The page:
The View
from Here:
  Ellen Lampert-Greaux lives in Petite Saline, and when she's not organizing the St. Barthelemy film festival, or supervising the local volleyball league, or writing for various magazines, she turns her sharp eye upon local happenings.
  March 2001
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  Past, present and future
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  March 8th is International Women's Day, and this year it falls at a very interesting time for St Barth. Here's the scenario: Sunday, March 11 will witness the first round of voting in the island's election of its next mayor. What does this have to do with women? Well, quite a bit as it turns out. For a rather male-chauvinist country, France has decided that the time has come to extend its national slogan of "Liberty, Fraternity, Equality" to include the female half of the population as well (I'm not sure who made this decision as many of the French men I know think it is total nonsense!). In any event, this has led to a parity law in politics: one woman for every man. In the case of St Barth, this means that the next city council will be made up of 14 men and 14 women. The mayor will still be male as there are only three men running for the position, but there have never been so many women on the city council in the past. And there are some pretty strong women on the incumbent mayor's list (As a full-blooded Yankee I don't vote here but I'd bet the incumbent is a shoe-in for the next six years). And these women are strong-willed and strong-minded, a combination guaranteed to raise the decibel level at town hall a few notches I'm sure. May the best man win the election, but when he does, 14 women are guaranteed to go along for the ride.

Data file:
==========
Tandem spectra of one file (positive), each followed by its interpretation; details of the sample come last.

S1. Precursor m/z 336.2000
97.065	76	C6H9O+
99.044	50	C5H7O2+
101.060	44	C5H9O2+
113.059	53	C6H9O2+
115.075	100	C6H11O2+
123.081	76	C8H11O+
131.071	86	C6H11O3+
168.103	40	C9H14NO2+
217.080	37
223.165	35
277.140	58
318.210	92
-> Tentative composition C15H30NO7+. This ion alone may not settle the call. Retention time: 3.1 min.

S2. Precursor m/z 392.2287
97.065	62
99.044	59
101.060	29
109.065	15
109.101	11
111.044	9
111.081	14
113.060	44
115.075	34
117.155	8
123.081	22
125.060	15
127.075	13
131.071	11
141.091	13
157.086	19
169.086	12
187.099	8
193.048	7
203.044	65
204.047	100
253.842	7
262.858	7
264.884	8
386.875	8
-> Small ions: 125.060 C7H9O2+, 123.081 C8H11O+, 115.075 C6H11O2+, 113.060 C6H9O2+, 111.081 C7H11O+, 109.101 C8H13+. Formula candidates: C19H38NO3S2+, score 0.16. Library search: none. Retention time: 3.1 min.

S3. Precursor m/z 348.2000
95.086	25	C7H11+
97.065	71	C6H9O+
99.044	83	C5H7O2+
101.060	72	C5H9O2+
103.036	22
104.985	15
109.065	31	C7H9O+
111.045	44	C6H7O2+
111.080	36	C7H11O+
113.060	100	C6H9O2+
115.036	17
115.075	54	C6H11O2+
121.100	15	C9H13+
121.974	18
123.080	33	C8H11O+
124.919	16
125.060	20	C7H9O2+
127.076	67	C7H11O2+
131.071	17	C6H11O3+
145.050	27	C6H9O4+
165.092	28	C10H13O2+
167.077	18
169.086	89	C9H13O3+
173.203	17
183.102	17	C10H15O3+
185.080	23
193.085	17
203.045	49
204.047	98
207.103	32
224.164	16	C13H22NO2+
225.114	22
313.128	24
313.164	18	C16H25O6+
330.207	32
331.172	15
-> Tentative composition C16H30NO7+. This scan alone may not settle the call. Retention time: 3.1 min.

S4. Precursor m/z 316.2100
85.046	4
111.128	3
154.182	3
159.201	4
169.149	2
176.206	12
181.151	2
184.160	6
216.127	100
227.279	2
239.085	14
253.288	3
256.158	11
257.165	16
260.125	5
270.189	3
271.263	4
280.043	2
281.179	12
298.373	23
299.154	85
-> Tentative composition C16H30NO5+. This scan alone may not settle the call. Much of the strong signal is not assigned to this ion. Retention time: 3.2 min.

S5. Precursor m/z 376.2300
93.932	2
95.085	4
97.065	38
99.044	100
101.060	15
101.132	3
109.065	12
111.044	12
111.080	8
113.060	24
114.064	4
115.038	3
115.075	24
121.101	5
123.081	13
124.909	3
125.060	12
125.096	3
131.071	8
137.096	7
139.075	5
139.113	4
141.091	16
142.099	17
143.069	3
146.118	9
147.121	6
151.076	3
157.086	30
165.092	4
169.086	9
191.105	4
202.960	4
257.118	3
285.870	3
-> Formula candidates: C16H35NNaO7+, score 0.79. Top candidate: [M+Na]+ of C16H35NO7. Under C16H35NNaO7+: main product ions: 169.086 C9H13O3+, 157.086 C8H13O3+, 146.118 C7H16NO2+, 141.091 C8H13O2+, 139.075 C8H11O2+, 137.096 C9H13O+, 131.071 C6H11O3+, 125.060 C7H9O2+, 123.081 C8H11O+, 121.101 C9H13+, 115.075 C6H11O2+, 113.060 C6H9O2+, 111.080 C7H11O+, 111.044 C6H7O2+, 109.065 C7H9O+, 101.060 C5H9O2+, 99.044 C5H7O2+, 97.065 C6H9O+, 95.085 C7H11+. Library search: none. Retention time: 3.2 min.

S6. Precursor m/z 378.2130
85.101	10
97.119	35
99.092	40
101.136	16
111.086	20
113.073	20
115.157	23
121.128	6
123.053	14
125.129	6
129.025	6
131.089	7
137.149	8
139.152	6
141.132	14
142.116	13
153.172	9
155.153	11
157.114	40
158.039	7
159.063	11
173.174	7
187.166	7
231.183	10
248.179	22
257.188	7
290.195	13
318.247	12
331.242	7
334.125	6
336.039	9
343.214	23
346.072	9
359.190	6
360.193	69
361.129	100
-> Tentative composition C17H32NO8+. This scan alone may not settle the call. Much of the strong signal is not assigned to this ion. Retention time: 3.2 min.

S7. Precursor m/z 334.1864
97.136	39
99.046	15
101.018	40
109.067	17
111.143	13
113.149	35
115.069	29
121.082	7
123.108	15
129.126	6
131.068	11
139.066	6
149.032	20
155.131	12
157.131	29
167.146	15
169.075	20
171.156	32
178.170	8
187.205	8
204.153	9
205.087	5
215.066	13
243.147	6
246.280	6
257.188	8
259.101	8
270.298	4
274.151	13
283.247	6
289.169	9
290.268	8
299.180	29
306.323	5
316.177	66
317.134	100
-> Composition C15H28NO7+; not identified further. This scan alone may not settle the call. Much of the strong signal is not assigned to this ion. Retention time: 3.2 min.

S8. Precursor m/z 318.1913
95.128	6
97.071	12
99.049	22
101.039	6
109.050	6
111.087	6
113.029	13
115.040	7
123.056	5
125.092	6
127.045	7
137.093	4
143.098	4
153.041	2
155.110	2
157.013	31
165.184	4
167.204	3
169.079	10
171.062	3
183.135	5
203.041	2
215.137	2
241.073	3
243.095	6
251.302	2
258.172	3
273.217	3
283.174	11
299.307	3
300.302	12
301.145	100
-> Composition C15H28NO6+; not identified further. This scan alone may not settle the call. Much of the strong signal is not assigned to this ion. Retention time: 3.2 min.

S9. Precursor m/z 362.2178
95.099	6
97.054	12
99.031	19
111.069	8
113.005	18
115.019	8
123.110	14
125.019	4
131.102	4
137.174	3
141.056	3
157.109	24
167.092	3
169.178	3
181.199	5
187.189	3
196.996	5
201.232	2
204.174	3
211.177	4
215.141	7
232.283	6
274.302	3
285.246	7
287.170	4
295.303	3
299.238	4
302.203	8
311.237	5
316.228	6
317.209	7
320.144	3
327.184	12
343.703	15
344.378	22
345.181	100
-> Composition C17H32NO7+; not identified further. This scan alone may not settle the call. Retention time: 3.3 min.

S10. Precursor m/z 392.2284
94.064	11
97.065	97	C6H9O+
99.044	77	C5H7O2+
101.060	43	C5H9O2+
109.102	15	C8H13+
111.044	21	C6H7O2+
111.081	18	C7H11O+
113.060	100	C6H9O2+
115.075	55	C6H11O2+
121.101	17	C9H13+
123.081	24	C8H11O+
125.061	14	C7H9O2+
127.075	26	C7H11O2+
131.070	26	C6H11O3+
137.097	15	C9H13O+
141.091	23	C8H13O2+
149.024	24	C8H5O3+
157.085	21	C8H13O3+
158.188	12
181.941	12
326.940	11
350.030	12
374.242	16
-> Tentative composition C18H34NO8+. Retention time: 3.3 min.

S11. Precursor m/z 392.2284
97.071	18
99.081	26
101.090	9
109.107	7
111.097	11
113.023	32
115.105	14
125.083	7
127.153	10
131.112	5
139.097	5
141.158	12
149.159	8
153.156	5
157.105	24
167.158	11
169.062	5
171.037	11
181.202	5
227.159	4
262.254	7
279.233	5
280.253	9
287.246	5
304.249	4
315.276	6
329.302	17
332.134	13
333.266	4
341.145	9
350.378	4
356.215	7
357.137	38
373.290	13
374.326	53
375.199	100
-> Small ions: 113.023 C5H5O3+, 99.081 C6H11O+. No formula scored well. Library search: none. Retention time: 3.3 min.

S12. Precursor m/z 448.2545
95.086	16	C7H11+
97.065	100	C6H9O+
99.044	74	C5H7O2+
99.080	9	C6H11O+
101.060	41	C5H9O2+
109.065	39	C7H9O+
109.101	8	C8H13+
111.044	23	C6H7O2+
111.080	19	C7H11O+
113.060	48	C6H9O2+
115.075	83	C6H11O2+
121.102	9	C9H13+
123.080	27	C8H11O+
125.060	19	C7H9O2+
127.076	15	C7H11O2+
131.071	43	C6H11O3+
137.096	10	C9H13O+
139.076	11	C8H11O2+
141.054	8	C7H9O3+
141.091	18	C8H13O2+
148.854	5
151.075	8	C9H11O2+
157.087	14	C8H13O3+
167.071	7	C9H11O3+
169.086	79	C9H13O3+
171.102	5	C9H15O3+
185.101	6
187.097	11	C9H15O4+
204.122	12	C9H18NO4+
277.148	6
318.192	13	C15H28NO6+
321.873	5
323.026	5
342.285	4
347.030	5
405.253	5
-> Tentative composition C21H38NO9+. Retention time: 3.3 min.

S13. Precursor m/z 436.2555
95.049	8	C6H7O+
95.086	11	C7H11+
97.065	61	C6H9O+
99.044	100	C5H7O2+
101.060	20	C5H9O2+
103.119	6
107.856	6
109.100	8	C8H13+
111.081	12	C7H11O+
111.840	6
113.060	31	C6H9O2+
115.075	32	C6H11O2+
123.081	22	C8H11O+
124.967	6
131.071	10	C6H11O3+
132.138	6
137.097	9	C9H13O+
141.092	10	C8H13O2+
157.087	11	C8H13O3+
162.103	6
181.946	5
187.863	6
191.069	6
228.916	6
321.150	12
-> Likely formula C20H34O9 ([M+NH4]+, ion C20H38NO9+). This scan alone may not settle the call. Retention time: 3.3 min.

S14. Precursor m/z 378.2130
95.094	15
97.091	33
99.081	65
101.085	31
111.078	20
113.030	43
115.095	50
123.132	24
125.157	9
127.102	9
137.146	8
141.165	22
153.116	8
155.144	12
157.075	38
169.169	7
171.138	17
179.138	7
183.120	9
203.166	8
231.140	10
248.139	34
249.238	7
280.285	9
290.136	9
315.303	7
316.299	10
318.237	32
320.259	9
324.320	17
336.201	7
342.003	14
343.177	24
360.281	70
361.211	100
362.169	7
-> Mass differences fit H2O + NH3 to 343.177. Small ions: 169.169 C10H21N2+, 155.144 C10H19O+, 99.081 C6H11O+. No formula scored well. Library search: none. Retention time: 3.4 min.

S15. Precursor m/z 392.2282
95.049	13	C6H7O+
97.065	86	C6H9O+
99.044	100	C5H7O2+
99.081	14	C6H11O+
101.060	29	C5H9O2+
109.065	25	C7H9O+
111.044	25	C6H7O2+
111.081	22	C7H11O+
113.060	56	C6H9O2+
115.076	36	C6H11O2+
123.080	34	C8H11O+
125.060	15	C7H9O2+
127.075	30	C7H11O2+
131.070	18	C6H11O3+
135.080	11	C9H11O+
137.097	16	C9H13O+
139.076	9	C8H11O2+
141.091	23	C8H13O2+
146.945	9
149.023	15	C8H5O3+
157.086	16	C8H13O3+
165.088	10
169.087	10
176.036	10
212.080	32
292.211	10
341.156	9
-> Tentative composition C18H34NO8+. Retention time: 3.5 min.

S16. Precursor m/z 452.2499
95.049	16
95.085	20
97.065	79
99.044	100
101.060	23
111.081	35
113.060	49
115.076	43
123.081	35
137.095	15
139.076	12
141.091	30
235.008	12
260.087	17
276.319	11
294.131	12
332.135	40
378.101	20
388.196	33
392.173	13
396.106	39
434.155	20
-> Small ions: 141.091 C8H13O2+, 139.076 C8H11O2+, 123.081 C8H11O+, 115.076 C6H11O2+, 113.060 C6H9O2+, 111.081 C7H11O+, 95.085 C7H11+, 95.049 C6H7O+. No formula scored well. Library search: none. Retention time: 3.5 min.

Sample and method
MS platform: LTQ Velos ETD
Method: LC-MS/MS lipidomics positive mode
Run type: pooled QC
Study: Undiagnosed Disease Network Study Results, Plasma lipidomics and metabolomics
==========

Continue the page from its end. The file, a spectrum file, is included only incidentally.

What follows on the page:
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   I met a guy at a dinner party in New York a few weeks ago. A guy who remembers St Barth in the 1960s when he started coming here as a tourist. He remembers the days before well-stocked supermarkets, when he used to bring coolers full of food for his family as well as friends on the island. He was friendly with Marius and his family at Le Select and brought goodies for them in exchange for inside information about getting fresh fish from the fisherman. He also remembers a market near the chapel in Colombier where the local women in their white bonnets and straw hats would set out home-made items for sale, with at least 27 varieties of blood sausages. Our friend Alan also has old-time memories of the island. My favorite is a story he tells about driving home through Lorient one night and seeing something parked in the middle of the road. When he got close enough, he saw that it was a very large pig with no intention of moving aside. So Alan got out of his car and walked up to a nearby house, and with his limited French, pointed to the road and muttered pig. The owner didn't look the slightest bit surprised and simply put on his hat and went out to encourage the pig out of the road. I love all these days of yore stories, even if some of my friends remember a St Barth that maybe never existed. But it is great that people have such fond memories for this place, and the way it used to be, while its politicians are busy fighting over the best prospects for the future.

  More to come,

  Ellen Lampert-Greaux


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